If nobody watches, who will notice?

Evaluation of proposed ATSC enhancements to the 8-VSB modulation system have included testing of “walkabout portability,” using the test configuration pictured in the images above; the separate receiver is not shown. Note the wireless phone and headset used for communications between test personnel.


Mr. Birkmaier,

In your March column, entitled Evolution?, you begin a statement on tuner performance with the premise, “Since most consumers will never use the ATSC receiver in new digital televisions, …” If that premise is true, then why (beyond Federal mandate) should broadcasters sink millions of dollars into ATSC broadcasting? Would it not be prudent financially, as well as ecologically, to simply phase out all terrestrial broadcasting in favor of expanding the reach of cable? A basic local service tier could be fully subsidized by the former broadcasters in the market — now strictly content providers — in lieu of capital, maintenance and utility expenditures. Cable would benefit by increasing their penetration to 100 percent, and could then attempt to capitalize on the “foot-in-the-door” to sell non-subsidized tiers and services.

DBS, or IP video via telco-delivered broadband service, could serve the rural areas beyond the reach of cable.

Isn't this the time to gracefully end free, over-the-air video broadcasting? Blame progress. Blame the economy. Blame the government, the regulators, even the consumer.

Why beat a dead horse? If nobody watches, who'll notice? Shut them down like 405 B/W in the UK — if no one complains, then you were right.
Richard A. Pitchford, CSTE, CSRE
Cleveland State University

Craig Birkmaier responds:


Clearly, many broadcasters are questioning why they are being forced to invest (potentially) millions of dollars in a digital terrestrial broadcast system (DTTB), for which only a handful of viewers have shown any interest.

The premise upon which I based the statement that most people will never use the soon-to-be-required ATSC tuners in new digital television receivers is quite simple. Like the NTSC service it seeks to replace, the new DTTB service is incapable of delivering a competitive television service reliably to the masses.

You raise the interesting alternative of ending all terrestrial broadcasting services, allowing broadcasters to become “strictly content providers.” I would suggest that this has been mostly true for more than a decade; however, I would rephrase your wording to “content gatekeepers.” The sad truth is that, with the exception of local news and the occasional public service program, broadcasters produce very little content. The economic engine of local broadcasting is the government-supported franchise to act as gatekeepers, providing access to local advertising markets. The economic engine of public broadcasting is our tax dollars and contributions to subsidize the service.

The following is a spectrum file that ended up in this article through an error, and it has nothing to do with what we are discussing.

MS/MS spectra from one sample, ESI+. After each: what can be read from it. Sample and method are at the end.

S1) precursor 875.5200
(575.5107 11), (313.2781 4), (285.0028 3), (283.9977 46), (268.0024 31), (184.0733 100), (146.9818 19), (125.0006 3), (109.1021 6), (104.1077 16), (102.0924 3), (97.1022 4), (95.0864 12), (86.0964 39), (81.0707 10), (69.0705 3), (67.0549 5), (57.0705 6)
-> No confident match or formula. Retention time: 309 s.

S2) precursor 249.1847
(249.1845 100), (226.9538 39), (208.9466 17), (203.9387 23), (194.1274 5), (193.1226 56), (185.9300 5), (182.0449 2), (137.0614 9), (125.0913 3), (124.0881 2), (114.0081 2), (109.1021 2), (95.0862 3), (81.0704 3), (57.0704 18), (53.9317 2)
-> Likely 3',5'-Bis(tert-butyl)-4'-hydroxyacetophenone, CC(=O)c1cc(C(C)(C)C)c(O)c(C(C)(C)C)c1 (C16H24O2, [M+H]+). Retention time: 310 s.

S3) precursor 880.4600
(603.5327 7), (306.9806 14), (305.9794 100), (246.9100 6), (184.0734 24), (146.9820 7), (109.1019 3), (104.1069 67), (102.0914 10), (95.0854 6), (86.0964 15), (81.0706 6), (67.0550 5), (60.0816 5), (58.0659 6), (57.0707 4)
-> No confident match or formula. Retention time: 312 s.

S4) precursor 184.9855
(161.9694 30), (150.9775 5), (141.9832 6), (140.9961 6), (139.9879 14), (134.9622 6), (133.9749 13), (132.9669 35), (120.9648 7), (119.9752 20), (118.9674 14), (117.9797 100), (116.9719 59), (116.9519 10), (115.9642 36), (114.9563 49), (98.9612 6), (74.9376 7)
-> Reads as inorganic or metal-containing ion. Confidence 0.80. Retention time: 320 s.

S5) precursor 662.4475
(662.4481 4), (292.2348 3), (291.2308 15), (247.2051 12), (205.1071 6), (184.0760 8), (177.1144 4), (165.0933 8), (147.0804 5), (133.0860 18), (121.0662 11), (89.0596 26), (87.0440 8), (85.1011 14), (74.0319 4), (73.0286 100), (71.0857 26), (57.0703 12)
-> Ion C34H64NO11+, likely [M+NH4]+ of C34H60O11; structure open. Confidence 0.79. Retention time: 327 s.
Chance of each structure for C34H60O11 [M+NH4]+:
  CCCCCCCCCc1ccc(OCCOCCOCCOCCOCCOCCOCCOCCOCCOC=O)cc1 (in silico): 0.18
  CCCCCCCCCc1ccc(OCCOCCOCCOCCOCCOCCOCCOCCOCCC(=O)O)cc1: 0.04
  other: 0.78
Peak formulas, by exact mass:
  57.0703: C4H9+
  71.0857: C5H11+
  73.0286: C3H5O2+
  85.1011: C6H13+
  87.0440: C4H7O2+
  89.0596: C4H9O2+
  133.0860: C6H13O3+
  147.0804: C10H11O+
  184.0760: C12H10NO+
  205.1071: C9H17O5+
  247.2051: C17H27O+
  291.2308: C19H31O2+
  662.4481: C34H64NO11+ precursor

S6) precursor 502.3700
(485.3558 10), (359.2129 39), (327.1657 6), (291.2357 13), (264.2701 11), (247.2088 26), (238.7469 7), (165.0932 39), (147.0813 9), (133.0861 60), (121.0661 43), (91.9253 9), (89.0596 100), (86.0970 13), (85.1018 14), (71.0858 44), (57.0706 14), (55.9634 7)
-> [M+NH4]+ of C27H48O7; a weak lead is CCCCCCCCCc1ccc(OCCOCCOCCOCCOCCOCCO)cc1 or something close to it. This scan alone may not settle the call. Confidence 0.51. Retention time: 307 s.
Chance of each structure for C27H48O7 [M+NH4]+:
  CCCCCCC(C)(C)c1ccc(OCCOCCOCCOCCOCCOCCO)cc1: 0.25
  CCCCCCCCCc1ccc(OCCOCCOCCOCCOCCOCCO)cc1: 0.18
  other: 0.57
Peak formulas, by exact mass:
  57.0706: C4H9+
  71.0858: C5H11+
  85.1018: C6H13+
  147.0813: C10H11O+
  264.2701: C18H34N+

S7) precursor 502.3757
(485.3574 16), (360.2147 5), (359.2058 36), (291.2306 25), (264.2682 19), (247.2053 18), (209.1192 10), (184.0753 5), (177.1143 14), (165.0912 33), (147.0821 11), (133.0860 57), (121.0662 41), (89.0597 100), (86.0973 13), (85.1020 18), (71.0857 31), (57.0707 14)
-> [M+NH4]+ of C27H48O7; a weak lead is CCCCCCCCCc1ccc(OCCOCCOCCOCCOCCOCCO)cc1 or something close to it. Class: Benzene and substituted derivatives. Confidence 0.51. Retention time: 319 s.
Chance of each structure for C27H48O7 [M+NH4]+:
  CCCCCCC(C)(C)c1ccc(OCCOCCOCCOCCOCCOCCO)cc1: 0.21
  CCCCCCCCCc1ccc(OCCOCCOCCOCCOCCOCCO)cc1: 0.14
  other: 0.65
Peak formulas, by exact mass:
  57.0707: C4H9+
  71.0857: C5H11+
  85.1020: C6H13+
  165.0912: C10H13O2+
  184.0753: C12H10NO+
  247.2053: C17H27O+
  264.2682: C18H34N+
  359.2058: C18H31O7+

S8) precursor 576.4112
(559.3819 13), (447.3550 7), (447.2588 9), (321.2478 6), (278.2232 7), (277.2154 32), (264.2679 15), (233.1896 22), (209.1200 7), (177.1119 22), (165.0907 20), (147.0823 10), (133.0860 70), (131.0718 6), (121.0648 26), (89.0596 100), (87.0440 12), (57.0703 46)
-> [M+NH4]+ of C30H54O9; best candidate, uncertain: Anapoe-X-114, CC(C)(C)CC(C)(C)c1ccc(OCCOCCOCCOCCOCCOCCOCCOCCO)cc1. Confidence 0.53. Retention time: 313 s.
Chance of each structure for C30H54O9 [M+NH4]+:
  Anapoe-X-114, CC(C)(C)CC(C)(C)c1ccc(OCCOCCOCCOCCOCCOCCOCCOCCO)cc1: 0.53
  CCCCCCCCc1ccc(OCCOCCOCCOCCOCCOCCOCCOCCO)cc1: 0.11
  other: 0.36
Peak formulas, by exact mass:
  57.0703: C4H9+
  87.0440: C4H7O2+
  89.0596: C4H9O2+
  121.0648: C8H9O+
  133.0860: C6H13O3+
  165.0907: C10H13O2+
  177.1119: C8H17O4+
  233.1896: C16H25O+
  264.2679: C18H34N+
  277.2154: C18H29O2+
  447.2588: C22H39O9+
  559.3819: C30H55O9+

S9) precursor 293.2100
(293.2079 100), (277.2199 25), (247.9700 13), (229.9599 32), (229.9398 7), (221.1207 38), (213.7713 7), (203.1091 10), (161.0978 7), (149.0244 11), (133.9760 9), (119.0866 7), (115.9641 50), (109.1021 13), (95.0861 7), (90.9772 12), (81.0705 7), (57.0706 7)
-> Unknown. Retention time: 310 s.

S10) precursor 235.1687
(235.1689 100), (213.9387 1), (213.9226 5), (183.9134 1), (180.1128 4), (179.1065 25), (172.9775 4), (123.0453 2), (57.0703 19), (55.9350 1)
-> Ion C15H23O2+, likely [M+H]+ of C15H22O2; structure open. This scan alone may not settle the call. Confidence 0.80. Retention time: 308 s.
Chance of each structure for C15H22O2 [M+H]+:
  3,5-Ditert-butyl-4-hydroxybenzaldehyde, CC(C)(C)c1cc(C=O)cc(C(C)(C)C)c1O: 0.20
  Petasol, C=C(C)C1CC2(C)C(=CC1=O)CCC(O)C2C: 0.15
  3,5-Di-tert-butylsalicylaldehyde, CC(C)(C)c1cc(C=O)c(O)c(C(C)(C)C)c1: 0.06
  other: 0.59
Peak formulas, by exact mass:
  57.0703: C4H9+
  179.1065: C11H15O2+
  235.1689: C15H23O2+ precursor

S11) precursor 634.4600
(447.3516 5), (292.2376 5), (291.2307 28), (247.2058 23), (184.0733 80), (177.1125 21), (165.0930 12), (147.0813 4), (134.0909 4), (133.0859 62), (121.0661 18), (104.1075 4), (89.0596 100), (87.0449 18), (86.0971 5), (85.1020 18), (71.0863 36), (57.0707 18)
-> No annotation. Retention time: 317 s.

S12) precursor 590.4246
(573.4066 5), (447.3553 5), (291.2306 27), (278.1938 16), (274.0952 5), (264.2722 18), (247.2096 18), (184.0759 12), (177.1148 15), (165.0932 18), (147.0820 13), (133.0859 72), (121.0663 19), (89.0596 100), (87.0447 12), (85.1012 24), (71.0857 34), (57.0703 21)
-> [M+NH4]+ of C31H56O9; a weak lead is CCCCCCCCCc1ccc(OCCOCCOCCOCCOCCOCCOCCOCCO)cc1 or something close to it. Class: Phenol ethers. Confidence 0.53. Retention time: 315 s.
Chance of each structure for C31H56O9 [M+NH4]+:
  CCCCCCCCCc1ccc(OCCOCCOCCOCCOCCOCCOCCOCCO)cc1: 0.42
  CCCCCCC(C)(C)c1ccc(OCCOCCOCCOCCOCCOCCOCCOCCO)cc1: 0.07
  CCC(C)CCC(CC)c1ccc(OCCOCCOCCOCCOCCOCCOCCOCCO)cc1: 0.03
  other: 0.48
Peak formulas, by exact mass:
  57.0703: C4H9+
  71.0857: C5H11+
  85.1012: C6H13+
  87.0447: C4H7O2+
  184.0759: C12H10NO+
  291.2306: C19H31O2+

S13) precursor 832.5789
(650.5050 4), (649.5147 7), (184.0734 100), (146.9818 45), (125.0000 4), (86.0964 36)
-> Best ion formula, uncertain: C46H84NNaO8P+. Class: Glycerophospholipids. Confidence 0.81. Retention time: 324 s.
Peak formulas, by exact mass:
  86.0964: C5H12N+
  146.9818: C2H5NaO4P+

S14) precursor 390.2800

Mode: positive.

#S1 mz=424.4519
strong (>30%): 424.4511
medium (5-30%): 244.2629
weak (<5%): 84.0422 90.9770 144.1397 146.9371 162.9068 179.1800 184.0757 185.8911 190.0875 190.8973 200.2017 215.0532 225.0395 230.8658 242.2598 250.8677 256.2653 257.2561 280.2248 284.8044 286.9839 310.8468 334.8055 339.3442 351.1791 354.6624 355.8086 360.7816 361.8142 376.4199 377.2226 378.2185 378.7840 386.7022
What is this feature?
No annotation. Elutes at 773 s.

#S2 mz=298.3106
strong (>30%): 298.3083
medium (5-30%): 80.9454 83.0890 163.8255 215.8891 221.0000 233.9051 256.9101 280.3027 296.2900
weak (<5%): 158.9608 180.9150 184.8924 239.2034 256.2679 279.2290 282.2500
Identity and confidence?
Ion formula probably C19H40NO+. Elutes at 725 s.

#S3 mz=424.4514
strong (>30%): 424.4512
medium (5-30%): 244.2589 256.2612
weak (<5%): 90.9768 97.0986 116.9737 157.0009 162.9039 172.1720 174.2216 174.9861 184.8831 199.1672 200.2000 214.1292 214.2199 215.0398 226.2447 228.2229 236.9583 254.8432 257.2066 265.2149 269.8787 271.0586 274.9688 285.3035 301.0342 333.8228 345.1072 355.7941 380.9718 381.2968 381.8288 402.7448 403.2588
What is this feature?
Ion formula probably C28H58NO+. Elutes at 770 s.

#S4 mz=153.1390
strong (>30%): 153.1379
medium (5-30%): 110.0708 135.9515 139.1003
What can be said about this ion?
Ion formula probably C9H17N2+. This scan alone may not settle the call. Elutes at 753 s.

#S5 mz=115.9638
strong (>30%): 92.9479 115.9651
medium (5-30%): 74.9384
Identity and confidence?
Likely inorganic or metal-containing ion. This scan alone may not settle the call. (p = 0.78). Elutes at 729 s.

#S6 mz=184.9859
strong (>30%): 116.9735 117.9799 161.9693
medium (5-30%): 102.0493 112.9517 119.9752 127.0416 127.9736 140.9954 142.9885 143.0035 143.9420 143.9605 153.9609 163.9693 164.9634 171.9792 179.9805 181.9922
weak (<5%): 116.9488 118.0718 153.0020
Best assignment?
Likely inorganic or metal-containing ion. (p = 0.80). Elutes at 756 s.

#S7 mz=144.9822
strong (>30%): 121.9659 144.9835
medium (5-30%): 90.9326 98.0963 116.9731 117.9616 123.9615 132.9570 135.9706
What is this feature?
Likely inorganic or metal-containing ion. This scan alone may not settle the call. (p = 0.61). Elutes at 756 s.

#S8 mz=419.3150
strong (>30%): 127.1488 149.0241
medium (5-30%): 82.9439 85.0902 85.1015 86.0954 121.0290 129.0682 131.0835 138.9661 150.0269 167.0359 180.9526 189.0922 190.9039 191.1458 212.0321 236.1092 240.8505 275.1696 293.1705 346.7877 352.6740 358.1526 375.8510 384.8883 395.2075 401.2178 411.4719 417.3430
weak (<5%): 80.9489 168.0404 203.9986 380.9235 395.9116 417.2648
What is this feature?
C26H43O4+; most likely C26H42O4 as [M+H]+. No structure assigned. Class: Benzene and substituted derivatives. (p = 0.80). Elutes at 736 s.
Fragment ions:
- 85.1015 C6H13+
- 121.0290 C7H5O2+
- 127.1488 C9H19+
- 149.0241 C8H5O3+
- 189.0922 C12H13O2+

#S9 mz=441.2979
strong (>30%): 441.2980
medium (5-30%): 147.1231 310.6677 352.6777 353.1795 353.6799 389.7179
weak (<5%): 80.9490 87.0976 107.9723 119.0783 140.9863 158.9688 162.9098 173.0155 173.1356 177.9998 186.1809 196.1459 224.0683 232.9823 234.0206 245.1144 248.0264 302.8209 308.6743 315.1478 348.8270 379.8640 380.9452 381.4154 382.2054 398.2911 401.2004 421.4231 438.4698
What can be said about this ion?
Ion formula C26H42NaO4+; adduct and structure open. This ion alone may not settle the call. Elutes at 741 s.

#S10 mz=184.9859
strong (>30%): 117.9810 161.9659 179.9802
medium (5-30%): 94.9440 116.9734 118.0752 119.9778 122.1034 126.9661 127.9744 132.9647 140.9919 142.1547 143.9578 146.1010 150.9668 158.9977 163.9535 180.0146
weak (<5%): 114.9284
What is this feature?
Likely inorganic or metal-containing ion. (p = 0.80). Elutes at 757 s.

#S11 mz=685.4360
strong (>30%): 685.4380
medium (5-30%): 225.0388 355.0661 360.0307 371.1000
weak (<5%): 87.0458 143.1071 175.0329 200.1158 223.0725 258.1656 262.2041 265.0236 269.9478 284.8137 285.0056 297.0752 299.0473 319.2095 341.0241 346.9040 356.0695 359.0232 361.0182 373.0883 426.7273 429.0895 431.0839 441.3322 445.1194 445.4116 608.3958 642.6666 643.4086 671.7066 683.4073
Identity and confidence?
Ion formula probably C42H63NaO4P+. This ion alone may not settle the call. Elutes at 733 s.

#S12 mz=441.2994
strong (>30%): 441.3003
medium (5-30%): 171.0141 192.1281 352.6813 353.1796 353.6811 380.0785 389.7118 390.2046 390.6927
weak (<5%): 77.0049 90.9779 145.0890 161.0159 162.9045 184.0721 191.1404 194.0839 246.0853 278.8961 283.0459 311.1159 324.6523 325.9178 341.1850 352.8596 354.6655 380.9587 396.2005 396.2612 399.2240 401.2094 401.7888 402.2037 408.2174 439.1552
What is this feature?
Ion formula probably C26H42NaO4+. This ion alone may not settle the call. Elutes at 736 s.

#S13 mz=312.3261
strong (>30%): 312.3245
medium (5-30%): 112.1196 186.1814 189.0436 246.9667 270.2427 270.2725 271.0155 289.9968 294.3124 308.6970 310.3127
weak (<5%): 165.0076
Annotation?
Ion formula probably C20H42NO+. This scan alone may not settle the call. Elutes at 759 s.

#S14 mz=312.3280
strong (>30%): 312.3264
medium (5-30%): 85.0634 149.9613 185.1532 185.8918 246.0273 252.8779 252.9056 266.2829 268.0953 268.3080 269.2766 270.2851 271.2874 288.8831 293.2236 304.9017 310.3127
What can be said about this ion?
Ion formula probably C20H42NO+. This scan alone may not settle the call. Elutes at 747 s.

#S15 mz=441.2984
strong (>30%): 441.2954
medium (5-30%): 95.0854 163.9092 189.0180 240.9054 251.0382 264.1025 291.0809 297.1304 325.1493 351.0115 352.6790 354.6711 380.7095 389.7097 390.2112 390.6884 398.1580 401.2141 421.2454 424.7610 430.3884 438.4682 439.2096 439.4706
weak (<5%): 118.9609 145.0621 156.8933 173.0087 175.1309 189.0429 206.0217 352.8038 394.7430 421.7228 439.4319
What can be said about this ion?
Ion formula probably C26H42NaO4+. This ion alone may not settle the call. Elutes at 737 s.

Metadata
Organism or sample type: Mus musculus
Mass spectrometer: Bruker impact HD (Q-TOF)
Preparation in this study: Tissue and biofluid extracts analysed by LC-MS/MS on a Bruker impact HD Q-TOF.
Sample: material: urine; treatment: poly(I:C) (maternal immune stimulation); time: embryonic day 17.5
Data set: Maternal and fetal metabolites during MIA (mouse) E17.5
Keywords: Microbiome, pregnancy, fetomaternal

Cable and DBS serve fixed receivers. If this is all that we want in the future then I strongly support your plan. So a more relevant question is, why should local broadcasters exist at all?

The answer is also simple. The broadcast spectrum is fully capable of supporting a competitive and reliable multichannel service; one that can deliver not just television entertainment, but a tidal wave of bits that carry relevant services to local communities. We are an increasingly mobile society, and we expect to be able to access information and entertainment anywhere, anytime. This is an important competitive advantage for DTTB that will become increasingly important in the future and, in my opinion, sufficient justification to allocate spectrum to digital broadcasting.

Cable and DBS ascended to their current dominant position as distributors of television content because the analog broadcast system was incapable of delivering expanded program choice, AND because the broadcast business model remained focused on serving the masses, rather than the market niches. For the most part, the philosophy behind the DTV transition has been to preserve the existing broadcast business model. I will leave it to our readers to decide whether this means preserving NTSC and its attendant regulatory benefits, or migration to a digitized version of the old business model.

The technology exists for broadcasters to re-invent the way in which all forms of digital media content are delivered to the masses, and the niches. Why cede the business to cable and DBS and the “broadcast” networks who care only about controlling local advertising revenues?

January Freezeframe:

Q. A product was introduced in a private suite at the 1994 NAB covention. It may never have been fully successful, but it could be called the first of today's large-scale storage systems. Name the product and the company that introduced it.

A. BTS introduced the Media Pool in a private suite. No one correctly guessed the company and product.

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